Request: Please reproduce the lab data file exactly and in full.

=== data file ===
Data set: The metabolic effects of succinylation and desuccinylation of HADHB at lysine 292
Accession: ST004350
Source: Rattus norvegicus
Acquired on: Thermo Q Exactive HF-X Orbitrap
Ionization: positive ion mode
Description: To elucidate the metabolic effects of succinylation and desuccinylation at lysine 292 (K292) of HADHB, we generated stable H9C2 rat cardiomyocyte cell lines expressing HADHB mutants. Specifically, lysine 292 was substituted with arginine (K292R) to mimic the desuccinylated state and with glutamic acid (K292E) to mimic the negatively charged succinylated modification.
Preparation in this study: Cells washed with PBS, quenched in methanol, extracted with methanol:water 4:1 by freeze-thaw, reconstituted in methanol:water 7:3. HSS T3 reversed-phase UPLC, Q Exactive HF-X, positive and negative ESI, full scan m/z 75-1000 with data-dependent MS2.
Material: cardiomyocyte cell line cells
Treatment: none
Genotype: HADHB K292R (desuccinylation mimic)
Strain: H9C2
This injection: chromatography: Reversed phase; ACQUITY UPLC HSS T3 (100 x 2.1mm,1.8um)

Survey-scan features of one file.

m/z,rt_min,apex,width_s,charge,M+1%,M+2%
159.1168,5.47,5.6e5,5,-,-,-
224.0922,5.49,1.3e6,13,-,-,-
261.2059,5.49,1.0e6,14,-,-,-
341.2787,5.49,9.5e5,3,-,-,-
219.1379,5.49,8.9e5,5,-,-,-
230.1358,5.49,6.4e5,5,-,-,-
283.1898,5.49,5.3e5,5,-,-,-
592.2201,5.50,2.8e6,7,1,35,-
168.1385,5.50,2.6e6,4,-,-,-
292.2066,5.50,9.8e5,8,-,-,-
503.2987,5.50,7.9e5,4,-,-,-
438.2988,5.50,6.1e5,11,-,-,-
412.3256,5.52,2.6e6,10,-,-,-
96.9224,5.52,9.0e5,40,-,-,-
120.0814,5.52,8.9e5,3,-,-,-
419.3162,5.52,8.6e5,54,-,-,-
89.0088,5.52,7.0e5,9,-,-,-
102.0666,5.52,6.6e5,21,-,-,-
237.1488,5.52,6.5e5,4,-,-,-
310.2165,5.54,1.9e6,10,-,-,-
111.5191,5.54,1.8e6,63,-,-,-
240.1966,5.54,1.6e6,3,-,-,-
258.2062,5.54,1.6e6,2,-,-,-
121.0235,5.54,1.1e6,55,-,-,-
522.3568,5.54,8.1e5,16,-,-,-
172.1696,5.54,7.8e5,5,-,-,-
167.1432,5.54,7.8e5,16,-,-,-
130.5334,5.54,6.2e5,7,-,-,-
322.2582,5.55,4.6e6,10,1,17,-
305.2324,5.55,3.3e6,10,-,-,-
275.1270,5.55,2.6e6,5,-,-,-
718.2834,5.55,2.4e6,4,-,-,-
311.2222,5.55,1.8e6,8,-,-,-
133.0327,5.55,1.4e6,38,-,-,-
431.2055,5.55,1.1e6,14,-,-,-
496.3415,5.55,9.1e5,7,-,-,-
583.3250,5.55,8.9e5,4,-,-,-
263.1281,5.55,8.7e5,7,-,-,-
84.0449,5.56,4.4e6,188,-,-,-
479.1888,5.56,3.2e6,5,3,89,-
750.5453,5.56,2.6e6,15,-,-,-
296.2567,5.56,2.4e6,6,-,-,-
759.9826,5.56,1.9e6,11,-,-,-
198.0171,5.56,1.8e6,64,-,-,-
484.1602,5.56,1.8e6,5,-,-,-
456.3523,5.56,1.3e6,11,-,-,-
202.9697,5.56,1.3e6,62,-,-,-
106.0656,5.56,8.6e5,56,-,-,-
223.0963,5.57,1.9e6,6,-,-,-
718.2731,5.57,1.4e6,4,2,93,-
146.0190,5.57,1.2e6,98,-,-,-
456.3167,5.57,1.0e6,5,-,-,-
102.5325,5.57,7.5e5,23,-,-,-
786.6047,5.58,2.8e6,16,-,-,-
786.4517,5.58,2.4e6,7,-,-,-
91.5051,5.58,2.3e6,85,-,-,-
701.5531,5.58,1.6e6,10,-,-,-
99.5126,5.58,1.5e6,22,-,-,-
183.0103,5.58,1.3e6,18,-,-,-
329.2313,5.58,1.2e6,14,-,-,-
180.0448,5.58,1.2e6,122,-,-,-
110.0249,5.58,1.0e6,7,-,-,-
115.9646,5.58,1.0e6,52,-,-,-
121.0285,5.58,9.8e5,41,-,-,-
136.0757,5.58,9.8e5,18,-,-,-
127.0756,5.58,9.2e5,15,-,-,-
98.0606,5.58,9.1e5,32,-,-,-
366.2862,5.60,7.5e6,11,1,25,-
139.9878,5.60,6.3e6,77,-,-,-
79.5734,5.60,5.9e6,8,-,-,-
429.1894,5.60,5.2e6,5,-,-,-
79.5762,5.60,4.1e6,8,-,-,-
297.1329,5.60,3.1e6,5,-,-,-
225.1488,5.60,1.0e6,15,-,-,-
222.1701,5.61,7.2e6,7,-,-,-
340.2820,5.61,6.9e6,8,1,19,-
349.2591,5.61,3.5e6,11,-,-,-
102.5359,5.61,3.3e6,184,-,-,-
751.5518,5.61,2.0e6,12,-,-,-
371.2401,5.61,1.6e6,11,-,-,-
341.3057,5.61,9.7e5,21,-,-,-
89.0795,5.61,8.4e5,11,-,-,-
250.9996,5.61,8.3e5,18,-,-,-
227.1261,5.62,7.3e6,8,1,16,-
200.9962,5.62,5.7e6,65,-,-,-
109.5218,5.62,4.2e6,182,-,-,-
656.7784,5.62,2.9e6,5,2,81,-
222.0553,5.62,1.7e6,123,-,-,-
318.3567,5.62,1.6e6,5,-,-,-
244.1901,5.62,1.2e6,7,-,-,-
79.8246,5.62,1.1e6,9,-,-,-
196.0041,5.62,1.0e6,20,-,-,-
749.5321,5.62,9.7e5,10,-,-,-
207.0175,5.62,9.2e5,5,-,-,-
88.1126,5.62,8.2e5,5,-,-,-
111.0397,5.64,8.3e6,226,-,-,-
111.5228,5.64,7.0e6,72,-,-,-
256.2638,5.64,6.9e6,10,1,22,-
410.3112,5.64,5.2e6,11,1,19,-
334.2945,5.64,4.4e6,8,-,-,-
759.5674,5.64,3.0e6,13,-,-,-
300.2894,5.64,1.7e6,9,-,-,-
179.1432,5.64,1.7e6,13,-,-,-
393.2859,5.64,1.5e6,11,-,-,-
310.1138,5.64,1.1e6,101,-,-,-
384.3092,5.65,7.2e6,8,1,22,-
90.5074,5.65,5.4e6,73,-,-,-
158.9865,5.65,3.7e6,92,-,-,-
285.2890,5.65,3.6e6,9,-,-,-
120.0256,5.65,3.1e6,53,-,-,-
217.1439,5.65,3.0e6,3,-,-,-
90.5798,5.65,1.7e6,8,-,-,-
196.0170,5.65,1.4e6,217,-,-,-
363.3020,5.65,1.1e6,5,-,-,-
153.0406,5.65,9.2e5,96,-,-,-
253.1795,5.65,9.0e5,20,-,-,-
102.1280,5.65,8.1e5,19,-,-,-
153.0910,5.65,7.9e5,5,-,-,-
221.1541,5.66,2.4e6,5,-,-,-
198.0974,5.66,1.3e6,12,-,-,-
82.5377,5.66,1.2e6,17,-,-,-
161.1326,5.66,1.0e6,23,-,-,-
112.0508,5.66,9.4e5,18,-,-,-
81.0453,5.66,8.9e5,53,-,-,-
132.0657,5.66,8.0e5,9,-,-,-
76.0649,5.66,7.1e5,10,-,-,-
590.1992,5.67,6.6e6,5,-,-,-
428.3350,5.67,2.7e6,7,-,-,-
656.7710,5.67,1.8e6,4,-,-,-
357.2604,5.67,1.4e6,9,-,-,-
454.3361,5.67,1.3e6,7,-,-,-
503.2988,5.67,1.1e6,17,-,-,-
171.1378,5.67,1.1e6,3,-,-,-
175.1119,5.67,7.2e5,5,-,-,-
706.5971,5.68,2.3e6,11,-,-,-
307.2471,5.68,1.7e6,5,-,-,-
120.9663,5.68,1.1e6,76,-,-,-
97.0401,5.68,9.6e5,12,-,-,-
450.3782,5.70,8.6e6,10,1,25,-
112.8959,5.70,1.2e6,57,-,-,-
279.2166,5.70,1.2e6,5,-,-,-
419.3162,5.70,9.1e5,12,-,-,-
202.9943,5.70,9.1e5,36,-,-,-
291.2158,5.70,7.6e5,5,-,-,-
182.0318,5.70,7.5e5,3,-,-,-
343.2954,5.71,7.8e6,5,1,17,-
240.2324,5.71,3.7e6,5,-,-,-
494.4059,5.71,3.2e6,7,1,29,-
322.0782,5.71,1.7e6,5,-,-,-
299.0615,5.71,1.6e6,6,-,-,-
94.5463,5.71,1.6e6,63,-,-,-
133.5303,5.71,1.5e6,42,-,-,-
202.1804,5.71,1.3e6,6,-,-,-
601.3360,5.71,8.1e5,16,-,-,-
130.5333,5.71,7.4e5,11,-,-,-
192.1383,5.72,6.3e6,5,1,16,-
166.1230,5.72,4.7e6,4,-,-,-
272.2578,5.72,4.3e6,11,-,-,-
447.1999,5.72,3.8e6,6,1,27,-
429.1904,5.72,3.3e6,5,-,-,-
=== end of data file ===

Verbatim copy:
Data set: The metabolic effects of succinylation and desuccinylation of HADHB at lysine 292
Accession: ST004350
Source: Rattus norvegicus
Acquired on: Thermo Q Exactive HF-X Orbitrap
Ionization: positive ion mode
Description: To elucidate the metabolic effects of succinylation and desuccinylation at lysine 292 (K292) of HADHB, we generated stable H9C2 rat cardiomyocyte cell lines expressing HADHB mutants. Specifically, lysine 292 was substituted with arginine (K292R) to mimic the desuccinylated state and with glutamic acid (K292E) to mimic the negatively charged succinylated modification.
Preparation in this study: Cells washed with PBS, quenched in methanol, extracted with methanol:water 4:1 by freeze-thaw, reconstituted in methanol:water 7:3. HSS T3 reversed-phase UPLC, Q Exactive HF-X, positive and negative ESI, full scan m/z 75-1000 with data-dependent MS2.
Material: cardiomyocyte cell line cells
Treatment: none
Genotype: HADHB K292R (desuccinylation mimic)
Strain: H9C2
This injection: chromatography: Reversed phase; ACQUITY UPLC HSS T3 (100 x 2.1mm,1.8um)

Survey-scan features of one file.

m/z,rt_min,apex,width_s,charge,M+1%,M+2%
159.1168,5.47,5.6e5,5,-,-,-
224.0922,5.49,1.3e6,13,-,-,-
261.2059,5.49,1.0e6,14,-,-,-
341.2787,5.49,9.5e5,3,-,-,-
219.1379,5.49,8.9e5,5,-,-,-
230.1358,5.49,6.4e5,5,-,-,-
283.1898,5.49,5.3e5,5,-,-,-
592.2201,5.50,2.8e6,7,1,35,-
168.1385,5.50,2.6e6,4,-,-,-
292.2066,5.50,9.8e5,8,-,-,-
503.2987,5.50,7.9e5,4,-,-,-
438.2988,5.50,6.1e5,11,-,-,-
412.3256,5.52,2.6e6,10,-,-,-
96.9224,5.52,9.0e5,40,-,-,-
120.0814,5.52,8.9e5,3,-,-,-
419.3162,5.52,8.6e5,54,-,-,-
89.0088,5.52,7.0e5,9,-,-,-
102.0666,5.52,6.6e5,21,-,-,-
237.1488,5.52,6.5e5,4,-,-,-
310.2165,5.54,1.9e6,10,-,-,-
111.5191,5.54,1.8e6,63,-,-,-
240.1966,5.54,1.6e6,3,-,-,-
258.2062,5.54,1.6e6,2,-,-,-
121.0235,5.54,1.1e6,55,-,-,-
522.3568,5.54,8.1e5,16,-,-,-
172.1696,5.54,7.8e5,5,-,-,-
167.1432,5.54,7.8e5,16,-,-,-
130.5334,5.54,6.2e5,7,-,-,-
322.2582,5.55,4.6e6,10,1,17,-
305.2324,5.55,3.3e6,10,-,-,-
275.1270,5.55,2.6e6,5,-,-,-
718.2834,5.55,2.4e6,4,-,-,-
311.2222,5.55,1.8e6,8,-,-,-
133.0327,5.55,1.4e6,38,-,-,-
431.2055,5.55,1.1e6,14,-,-,-
496.3415,5.55,9.1e5,7,-,-,-
583.3250,5.55,8.9e5,4,-,-,-
263.1281,5.55,8.7e5,7,-,-,-
84.0449,5.56,4.4e6,188,-,-,-
479.1888,5.56,3.2e6,5,3,89,-
750.5453,5.56,2.6e6,15,-,-,-
296.2567,5.56,2.4e6,6,-,-,-
759.9826,5.56,1.9e6,11,-,-,-
198.0171,5.56,1.8e6,64,-,-,-
484.1602,5.56,1.8e6,5,-,-,-
456.3523,5.56,1.3e6,11,-,-,-
202.9697,5.56,1.3e6,62,-,-,-
106.0656,5.56,8.6e5,56,-,-,-
223.0963,5.57,1.9e6,6,-,-,-
718.2731,5.57,1.4e6,4,2,93,-
146.0190,5.57,1.2e6,98,-,-,-
456.3167,5.57,1.0e6,5,-,-,-
102.5325,5.57,7.5e5,23,-,-,-
786.6047,5.58,2.8e6,16,-,-,-
786.4517,5.58,2.4e6,7,-,-,-
91.5051,5.58,2.3e6,85,-,-,-
701.5531,5.58,1.6e6,10,-,-,-
99.5126,5.58,1.5e6,22,-,-,-
183.0103,5.58,1.3e6,18,-,-,-
329.2313,5.58,1.2e6,14,-,-,-
180.0448,5.58,1.2e6,122,-,-,-
110.0249,5.58,1.0e6,7,-,-,-
115.9646,5.58,1.0e6,52,-,-,-
121.0285,5.58,9.8e5,41,-,-,-
136.0757,5.58,9.8e5,18,-,-,-
127.0756,5.58,9.2e5,15,-,-,-
98.0606,5.58,9.1e5,32,-,-,-
366.2862,5.60,7.5e6,11,1,25,-
139.9878,5.60,6.3e6,77,-,-,-
79.5734,5.60,5.9e6,8,-,-,-
429.1894,5.60,5.2e6,5,-,-,-
79.5762,5.60,4.1e6,8,-,-,-
297.1329,5.60,3.1e6,5,-,-,-
225.1488,5.60,1.0e6,15,-,-,-
222.1701,5.61,7.2e6,7,-,-,-
340.2820,5.61,6.9e6,8,1,19,-
349.2591,5.61,3.5e6,11,-,-,-
102.5359,5.61,3.3e6,184,-,-,-
751.5518,5.61,2.0e6,12,-,-,-
371.2401,5.61,1.6e6,11,-,-,-
341.3057,5.61,9.7e5,21,-,-,-
89.0795,5.61,8.4e5,11,-,-,-
250.9996,5.61,8.3e5,18,-,-,-
227.1261,5.62,7.3e6,8,1,16,-
200.9962,5.62,5.7e6,65,-,-,-
109.5218,5.62,4.2e6,182,-,-,-
656.7784,5.62,2.9e6,5,2,81,-
222.0553,5.62,1.7e6,123,-,-,-
318.3567,5.62,1.6e6,5,-,-,-
244.1901,5.62,1.2e6,7,-,-,-
79.8246,5.62,1.1e6,9,-,-,-
196.0041,5.62,1.0e6,20,-,-,-
749.5321,5.62,9.7e5,10,-,-,-
207.0175,5.62,9.2e5,5,-,-,-
88.1126,5.62,8.2e5,5,-,-,-
111.0397,5.64,8.3e6,226,-,-,-
111.5228,5.64,7.0e6,72,-,-,-
256.2638,5.64,6.9e6,10,1,22,-
410.3112,5.64,5.2e6,11,1,19,-
334.2945,5.64,4.4e6,8,-,-,-
759.5674,5.64,3.0e6,13,-,-,-
300.2894,5.64,1.7e6,9,-,-,-
179.1432,5.64,1.7e6,13,-,-,-
393.2859,5.64,1.5e6,11,-,-,-
310.1138,5.64,1.1e6,101,-,-,-
384.3092,5.65,7.2e6,8,1,22,-
90.5074,5.65,5.4e6,73,-,-,-
158.9865,5.65,3.7e6,92,-,-,-
285.2890,5.65,3.6e6,9,-,-,-
120.0256,5.65,3.1e6,53,-,-,-
217.1439,5.65,3.0e6,3,-,-,-
90.5798,5.65,1.7e6,8,-,-,-
196.0170,5.65,1.4e6,217,-,-,-
363.3020,5.65,1.1e6,5,-,-,-
153.0406,5.65,9.2e5,96,-,-,-
253.1795,5.65,9.0e5,20,-,-,-
102.1280,5.65,8.1e5,19,-,-,-
153.0910,5.65,7.9e5,5,-,-,-
221.1541,5.66,2.4e6,5,-,-,-
198.0974,5.66,1.3e6,12,-,-,-
82.5377,5.66,1.2e6,17,-,-,-
161.1326,5.66,1.0e6,23,-,-,-
112.0508,5.66,9.4e5,18,-,-,-
81.0453,5.66,8.9e5,53,-,-,-
132.0657,5.66,8.0e5,9,-,-,-
76.0649,5.66,7.1e5,10,-,-,-
590.1992,5.67,6.6e6,5,-,-,-
428.3350,5.67,2.7e6,7,-,-,-
656.7710,5.67,1.8e6,4,-,-,-
357.2604,5.67,1.4e6,9,-,-,-
454.3361,5.67,1.3e6,7,-,-,-
503.2988,5.67,1.1e6,17,-,-,-
171.1378,5.67,1.1e6,3,-,-,-
175.1119,5.67,7.2e5,5,-,-,-
706.5971,5.68,2.3e6,11,-,-,-
307.2471,5.68,1.7e6,5,-,-,-
120.9663,5.68,1.1e6,76,-,-,-
97.0401,5.68,9.6e5,12,-,-,-
450.3782,5.70,8.6e6,10,1,25,-
112.8959,5.70,1.2e6,57,-,-,-
279.2166,5.70,1.2e6,5,-,-,-
419.3162,5.70,9.1e5,12,-,-,-
202.9943,5.70,9.1e5,36,-,-,-
291.2158,5.70,7.6e5,5,-,-,-
182.0318,5.70,7.5e5,3,-,-,-
343.2954,5.71,7.8e6,5,1,17,-
240.2324,5.71,3.7e6,5,-,-,-
494.4059,5.71,3.2e6,7,1,29,-
322.0782,5.71,1.7e6,5,-,-,-
299.0615,5.71,1.6e6,6,-,-,-
94.5463,5.71,1.6e6,63,-,-,-
133.5303,5.71,1.5e6,42,-,-,-
202.1804,5.71,1.3e6,6,-,-,-
601.3360,5.71,8.1e5,16,-,-,-
130.5333,5.71,7.4e5,11,-,-,-
192.1383,5.72,6.3e6,5,1,16,-
166.1230,5.72,4.7e6,4,-,-,-
272.2578,5.72,4.3e6,11,-,-,-
447.1999,5.72,3.8e6,6,1,27,-
429.1904,5.72,3.3e6,5,-,-,-